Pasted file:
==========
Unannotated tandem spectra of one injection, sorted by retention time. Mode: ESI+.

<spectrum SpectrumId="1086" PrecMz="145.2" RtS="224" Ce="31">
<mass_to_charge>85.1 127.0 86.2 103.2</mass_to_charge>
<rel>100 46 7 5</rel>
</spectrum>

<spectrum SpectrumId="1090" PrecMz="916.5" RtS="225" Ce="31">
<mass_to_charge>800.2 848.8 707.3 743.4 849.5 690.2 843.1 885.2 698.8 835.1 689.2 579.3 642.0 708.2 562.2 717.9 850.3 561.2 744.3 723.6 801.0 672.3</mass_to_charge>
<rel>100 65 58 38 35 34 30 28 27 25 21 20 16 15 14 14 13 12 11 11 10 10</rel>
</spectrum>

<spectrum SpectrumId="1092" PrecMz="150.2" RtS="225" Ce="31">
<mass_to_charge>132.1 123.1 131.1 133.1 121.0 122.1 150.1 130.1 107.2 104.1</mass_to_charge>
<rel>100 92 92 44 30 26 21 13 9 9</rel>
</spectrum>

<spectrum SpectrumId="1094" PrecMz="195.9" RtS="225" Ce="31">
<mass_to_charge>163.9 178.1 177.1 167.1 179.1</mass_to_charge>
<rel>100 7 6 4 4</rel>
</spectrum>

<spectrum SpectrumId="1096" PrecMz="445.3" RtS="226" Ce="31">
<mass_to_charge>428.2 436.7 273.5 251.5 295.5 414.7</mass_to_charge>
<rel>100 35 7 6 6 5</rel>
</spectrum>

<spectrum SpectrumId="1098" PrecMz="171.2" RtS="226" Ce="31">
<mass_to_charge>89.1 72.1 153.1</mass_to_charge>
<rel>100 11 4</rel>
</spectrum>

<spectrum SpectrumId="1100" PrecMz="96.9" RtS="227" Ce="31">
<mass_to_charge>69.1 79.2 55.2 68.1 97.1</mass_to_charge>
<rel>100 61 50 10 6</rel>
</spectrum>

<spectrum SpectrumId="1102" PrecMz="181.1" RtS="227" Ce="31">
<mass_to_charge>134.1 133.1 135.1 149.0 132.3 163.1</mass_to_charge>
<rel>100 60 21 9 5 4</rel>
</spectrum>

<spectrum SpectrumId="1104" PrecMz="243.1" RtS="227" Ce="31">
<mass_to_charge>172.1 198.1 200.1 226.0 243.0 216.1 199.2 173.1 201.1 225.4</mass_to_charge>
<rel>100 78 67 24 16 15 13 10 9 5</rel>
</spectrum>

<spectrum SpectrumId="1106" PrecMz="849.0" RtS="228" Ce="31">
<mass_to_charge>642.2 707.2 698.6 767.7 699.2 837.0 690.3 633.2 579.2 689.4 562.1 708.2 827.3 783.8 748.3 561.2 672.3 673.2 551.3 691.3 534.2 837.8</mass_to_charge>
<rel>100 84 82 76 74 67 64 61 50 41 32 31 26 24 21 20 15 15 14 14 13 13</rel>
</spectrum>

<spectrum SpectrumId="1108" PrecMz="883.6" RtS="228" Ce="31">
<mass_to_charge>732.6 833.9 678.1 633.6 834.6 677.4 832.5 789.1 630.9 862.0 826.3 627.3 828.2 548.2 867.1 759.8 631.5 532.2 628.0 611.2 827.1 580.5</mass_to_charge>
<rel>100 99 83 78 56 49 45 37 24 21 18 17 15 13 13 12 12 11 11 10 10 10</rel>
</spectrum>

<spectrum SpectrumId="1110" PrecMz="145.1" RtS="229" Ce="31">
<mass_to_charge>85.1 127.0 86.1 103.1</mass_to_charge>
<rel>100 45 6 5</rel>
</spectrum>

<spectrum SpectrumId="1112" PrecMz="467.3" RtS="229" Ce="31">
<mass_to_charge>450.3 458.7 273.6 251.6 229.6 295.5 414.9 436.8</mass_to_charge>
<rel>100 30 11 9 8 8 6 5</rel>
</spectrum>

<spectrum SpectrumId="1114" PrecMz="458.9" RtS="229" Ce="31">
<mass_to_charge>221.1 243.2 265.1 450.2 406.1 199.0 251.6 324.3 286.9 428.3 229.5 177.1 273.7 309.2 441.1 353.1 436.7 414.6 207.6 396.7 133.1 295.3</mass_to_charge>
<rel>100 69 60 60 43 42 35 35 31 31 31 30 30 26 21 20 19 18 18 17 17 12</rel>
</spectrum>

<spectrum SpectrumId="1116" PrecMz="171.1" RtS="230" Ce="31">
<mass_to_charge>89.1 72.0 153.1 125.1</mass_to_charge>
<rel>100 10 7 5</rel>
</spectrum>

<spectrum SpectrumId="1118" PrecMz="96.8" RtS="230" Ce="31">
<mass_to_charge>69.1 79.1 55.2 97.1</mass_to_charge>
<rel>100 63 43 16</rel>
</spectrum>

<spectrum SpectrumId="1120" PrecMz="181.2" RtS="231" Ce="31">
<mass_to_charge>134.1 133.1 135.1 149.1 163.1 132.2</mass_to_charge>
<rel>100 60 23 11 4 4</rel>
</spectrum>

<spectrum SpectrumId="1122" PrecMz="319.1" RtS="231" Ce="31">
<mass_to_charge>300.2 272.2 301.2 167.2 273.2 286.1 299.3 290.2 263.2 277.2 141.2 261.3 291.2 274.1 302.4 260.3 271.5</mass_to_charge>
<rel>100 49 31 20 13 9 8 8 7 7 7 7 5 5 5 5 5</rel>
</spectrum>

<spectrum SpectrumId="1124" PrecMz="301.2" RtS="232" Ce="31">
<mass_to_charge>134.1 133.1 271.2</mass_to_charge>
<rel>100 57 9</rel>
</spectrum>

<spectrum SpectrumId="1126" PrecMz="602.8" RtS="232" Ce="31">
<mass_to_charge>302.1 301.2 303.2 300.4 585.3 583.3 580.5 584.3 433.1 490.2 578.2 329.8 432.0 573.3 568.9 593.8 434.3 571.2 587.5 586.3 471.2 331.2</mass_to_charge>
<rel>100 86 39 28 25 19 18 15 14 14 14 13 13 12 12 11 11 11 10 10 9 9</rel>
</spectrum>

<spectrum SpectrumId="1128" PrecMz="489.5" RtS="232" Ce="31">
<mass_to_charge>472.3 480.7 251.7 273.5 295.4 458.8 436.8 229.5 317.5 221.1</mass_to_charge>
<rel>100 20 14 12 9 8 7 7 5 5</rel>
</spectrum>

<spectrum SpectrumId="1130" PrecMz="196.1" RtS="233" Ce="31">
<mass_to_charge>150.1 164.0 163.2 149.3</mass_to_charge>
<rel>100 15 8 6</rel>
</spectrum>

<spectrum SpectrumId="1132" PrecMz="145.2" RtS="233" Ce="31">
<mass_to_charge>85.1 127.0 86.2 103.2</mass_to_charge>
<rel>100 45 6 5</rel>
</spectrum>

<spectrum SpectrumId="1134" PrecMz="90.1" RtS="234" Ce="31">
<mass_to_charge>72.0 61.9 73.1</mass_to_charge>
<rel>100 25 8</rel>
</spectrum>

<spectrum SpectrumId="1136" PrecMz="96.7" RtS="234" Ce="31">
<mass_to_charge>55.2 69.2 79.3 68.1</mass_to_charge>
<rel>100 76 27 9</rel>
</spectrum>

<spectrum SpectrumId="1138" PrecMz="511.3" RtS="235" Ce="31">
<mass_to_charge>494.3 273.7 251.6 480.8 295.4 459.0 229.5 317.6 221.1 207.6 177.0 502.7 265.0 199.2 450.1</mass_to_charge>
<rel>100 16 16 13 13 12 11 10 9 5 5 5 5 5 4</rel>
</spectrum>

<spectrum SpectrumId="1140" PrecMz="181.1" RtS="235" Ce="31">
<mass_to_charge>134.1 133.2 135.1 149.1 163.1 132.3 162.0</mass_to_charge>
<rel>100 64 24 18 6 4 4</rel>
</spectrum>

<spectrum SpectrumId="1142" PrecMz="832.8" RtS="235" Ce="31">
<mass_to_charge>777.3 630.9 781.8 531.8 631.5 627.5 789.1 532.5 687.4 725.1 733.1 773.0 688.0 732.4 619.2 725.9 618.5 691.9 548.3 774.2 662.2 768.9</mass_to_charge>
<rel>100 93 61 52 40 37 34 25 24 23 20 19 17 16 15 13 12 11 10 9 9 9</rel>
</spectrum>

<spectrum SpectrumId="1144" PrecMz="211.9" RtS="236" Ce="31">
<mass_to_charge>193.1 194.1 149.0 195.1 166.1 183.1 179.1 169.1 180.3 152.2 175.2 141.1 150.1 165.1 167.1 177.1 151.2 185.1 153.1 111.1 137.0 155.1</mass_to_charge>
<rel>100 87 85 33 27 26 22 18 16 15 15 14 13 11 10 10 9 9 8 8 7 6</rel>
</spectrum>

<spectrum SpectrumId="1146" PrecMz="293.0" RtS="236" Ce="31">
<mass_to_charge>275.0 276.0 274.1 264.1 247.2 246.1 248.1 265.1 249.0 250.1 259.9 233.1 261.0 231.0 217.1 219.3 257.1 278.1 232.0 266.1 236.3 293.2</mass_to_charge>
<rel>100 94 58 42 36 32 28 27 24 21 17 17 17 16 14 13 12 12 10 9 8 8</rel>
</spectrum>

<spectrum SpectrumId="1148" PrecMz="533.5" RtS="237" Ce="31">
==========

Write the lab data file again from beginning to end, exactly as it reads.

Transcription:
Unannotated tandem spectra of one injection, sorted by retention time. Mode: ESI+.

<spectrum SpectrumId="1086" PrecMz="145.2" RtS="224" Ce="31">
<mass_to_charge>85.1 127.0 86.2 103.2</mass_to_charge>
<rel>100 46 7 5</rel>
</spectrum>

<spectrum SpectrumId="1090" PrecMz="916.5" RtS="225" Ce="31">
<mass_to_charge>800.2 848.8 707.3 743.4 849.5 690.2 843.1 885.2 698.8 835.1 689.2 579.3 642.0 708.2 562.2 717.9 850.3 561.2 744.3 723.6 801.0 672.3</mass_to_charge>
<rel>100 65 58 38 35 34 30 28 27 25 21 20 16 15 14 14 13 12 11 11 10 10</rel>
</spectrum>

<spectrum SpectrumId="1092" PrecMz="150.2" RtS="225" Ce="31">
<mass_to_charge>132.1 123.1 131.1 133.1 121.0 122.1 150.1 130.1 107.2 104.1</mass_to_charge>
<rel>100 92 92 44 30 26 21 13 9 9</rel>
</spectrum>

<spectrum SpectrumId="1094" PrecMz="195.9" RtS="225" Ce="31">
<mass_to_charge>163.9 178.1 177.1 167.1 179.1</mass_to_charge>
<rel>100 7 6 4 4</rel>
</spectrum>

<spectrum SpectrumId="1096" PrecMz="445.3" RtS="226" Ce="31">
<mass_to_charge>428.2 436.7 273.5 251.5 295.5 414.7</mass_to_charge>
<rel>100 35 7 6 6 5</rel>
</spectrum>

<spectrum SpectrumId="1098" PrecMz="171.2" RtS="226" Ce="31">
<mass_to_charge>89.1 72.1 153.1</mass_to_charge>
<rel>100 11 4</rel>
</spectrum>

<spectrum SpectrumId="1100" PrecMz="96.9" RtS="227" Ce="31">
<mass_to_charge>69.1 79.2 55.2 68.1 97.1</mass_to_charge>
<rel>100 61 50 10 6</rel>
</spectrum>

<spectrum SpectrumId="1102" PrecMz="181.1" RtS="227" Ce="31">
<mass_to_charge>134.1 133.1 135.1 149.0 132.3 163.1</mass_to_charge>
<rel>100 60 21 9 5 4</rel>
</spectrum>

<spectrum SpectrumId="1104" PrecMz="243.1" RtS="227" Ce="31">
<mass_to_charge>172.1 198.1 200.1 226.0 243.0 216.1 199.2 173.1 201.1 225.4</mass_to_charge>
<rel>100 78 67 24 16 15 13 10 9 5</rel>
</spectrum>

<spectrum SpectrumId="1106" PrecMz="849.0" RtS="228" Ce="31">
<mass_to_charge>642.2 707.2 698.6 767.7 699.2 837.0 690.3 633.2 579.2 689.4 562.1 708.2 827.3 783.8 748.3 561.2 672.3 673.2 551.3 691.3 534.2 837.8</mass_to_charge>
<rel>100 84 82 76 74 67 64 61 50 41 32 31 26 24 21 20 15 15 14 14 13 13</rel>
</spectrum>

<spectrum SpectrumId="1108" PrecMz="883.6" RtS="228" Ce="31">
<mass_to_charge>732.6 833.9 678.1 633.6 834.6 677.4 832.5 789.1 630.9 862.0 826.3 627.3 828.2 548.2 867.1 759.8 631.5 532.2 628.0 611.2 827.1 580.5</mass_to_charge>
<rel>100 99 83 78 56 49 45 37 24 21 18 17 15 13 13 12 12 11 11 10 10 10</rel>
</spectrum>

<spectrum SpectrumId="1110" PrecMz="145.1" RtS="229" Ce="31">
<mass_to_charge>85.1 127.0 86.1 103.1</mass_to_charge>
<rel>100 45 6 5</rel>
</spectrum>

<spectrum SpectrumId="1112" PrecMz="467.3" RtS="229" Ce="31">
<mass_to_charge>450.3 458.7 273.6 251.6 229.6 295.5 414.9 436.8</mass_to_charge>
<rel>100 30 11 9 8 8 6 5</rel>
</spectrum>

<spectrum SpectrumId="1114" PrecMz="458.9" RtS="229" Ce="31">
<mass_to_charge>221.1 243.2 265.1 450.2 406.1 199.0 251.6 324.3 286.9 428.3 229.5 177.1 273.7 309.2 441.1 353.1 436.7 414.6 207.6 396.7 133.1 295.3</mass_to_charge>
<rel>100 69 60 60 43 42 35 35 31 31 31 30 30 26 21 20 19 18 18 17 17 12</rel>
</spectrum>

<spectrum SpectrumId="1116" PrecMz="171.1" RtS="230" Ce="31">
<mass_to_charge>89.1 72.0 153.1 125.1</mass_to_charge>
<rel>100 10 7 5</rel>
</spectrum>

<spectrum SpectrumId="1118" PrecMz="96.8" RtS="230" Ce="31">
<mass_to_charge>69.1 79.1 55.2 97.1</mass_to_charge>
<rel>100 63 43 16</rel>
</spectrum>

<spectrum SpectrumId="1120" PrecMz="181.2" RtS="231" Ce="31">
<mass_to_charge>134.1 133.1 135.1 149.1 163.1 132.2</mass_to_charge>
<rel>100 60 23 11 4 4</rel>
</spectrum>

<spectrum SpectrumId="1122" PrecMz="319.1" RtS="231" Ce="31">
<mass_to_charge>300.2 272.2 301.2 167.2 273.2 286.1 299.3 290.2 263.2 277.2 141.2 261.3 291.2 274.1 302.4 260.3 271.5</mass_to_charge>
<rel>100 49 31 20 13 9 8 8 7 7 7 7 5 5 5 5 5</rel>
</spectrum>

<spectrum SpectrumId="1124" PrecMz="301.2" RtS="232" Ce="31">
<mass_to_charge>134.1 133.1 271.2</mass_to_charge>
<rel>100 57 9</rel>
</spectrum>

<spectrum SpectrumId="1126" PrecMz="602.8" RtS="232" Ce="31">
<mass_to_charge>302.1 301.2 303.2 300.4 585.3 583.3 580.5 584.3 433.1 490.2 578.2 329.8 432.0 573.3 568.9 593.8 434.3 571.2 587.5 586.3 471.2 331.2</mass_to_charge>
<rel>100 86 39 28 25 19 18 15 14 14 14 13 13 12 12 11 11 11 10 10 9 9</rel>
</spectrum>

<spectrum SpectrumId="1128" PrecMz="489.5" RtS="232" Ce="31">
<mass_to_charge>472.3 480.7 251.7 273.5 295.4 458.8 436.8 229.5 317.5 221.1</mass_to_charge>
<rel>100 20 14 12 9 8 7 7 5 5</rel>
</spectrum>

<spectrum SpectrumId="1130" PrecMz="196.1" RtS="233" Ce="31">
<mass_to_charge>150.1 164.0 163.2 149.3</mass_to_charge>
<rel>100 15 8 6</rel>
</spectrum>

<spectrum SpectrumId="1132" PrecMz="145.2" RtS="233" Ce="31">
<mass_to_charge>85.1 127.0 86.2 103.2</mass_to_charge>
<rel>100 45 6 5</rel>
</spectrum>

<spectrum SpectrumId="1134" PrecMz="90.1" RtS="234" Ce="31">
<mass_to_charge>72.0 61.9 73.1</mass_to_charge>
<rel>100 25 8</rel>
</spectrum>

<spectrum SpectrumId="1136" PrecMz="96.7" RtS="234" Ce="31">
<mass_to_charge>55.2 69.2 79.3 68.1</mass_to_charge>
<rel>100 76 27 9</rel>
</spectrum>

<spectrum SpectrumId="1138" PrecMz="511.3" RtS="235" Ce="31">
<mass_to_charge>494.3 273.7 251.6 480.8 295.4 459.0 229.5 317.6 221.1 207.6 177.0 502.7 265.0 199.2 450.1</mass_to_charge>
<rel>100 16 16 13 13 12 11 10 9 5 5 5 5 5 4</rel>
</spectrum>

<spectrum SpectrumId="1140" PrecMz="181.1" RtS="235" Ce="31">
<mass_to_charge>134.1 133.2 135.1 149.1 163.1 132.3 162.0</mass_to_charge>
<rel>100 64 24 18 6 4 4</rel>
</spectrum>

<spectrum SpectrumId="1142" PrecMz="832.8" RtS="235" Ce="31">
<mass_to_charge>777.3 630.9 781.8 531.8 631.5 627.5 789.1 532.5 687.4 725.1 733.1 773.0 688.0 732.4 619.2 725.9 618.5 691.9 548.3 774.2 662.2 768.9</mass_to_charge>
<rel>100 93 61 52 40 37 34 25 24 23 20 19 17 16 15 13 12 11 10 9 9 9</rel>
</spectrum>

<spectrum SpectrumId="1144" PrecMz="211.9" RtS="236" Ce="31">
<mass_to_charge>193.1 194.1 149.0 195.1 166.1 183.1 179.1 169.1 180.3 152.2 175.2 141.1 150.1 165.1 167.1 177.1 151.2 185.1 153.1 111.1 137.0 155.1</mass_to_charge>
<rel>100 87 85 33 27 26 22 18 16 15 15 14 13 11 10 10 9 9 8 8 7 6</rel>
</spectrum>

<spectrum SpectrumId="1146" PrecMz="293.0" RtS="236" Ce="31">
<mass_to_charge>275.0 276.0 274.1 264.1 247.2 246.1 248.1 265.1 249.0 250.1 259.9 233.1 261.0 231.0 217.1 219.3 257.1 278.1 232.0 266.1 236.3 293.2</mass_to_charge>
<rel>100 94 58 42 36 32 28 27 24 21 17 17 17 16 14 13 12 12 10 9 8 8</rel>
</spectrum>

<spectrum SpectrumId="1148" PrecMz="533.5" RtS="237" Ce="31">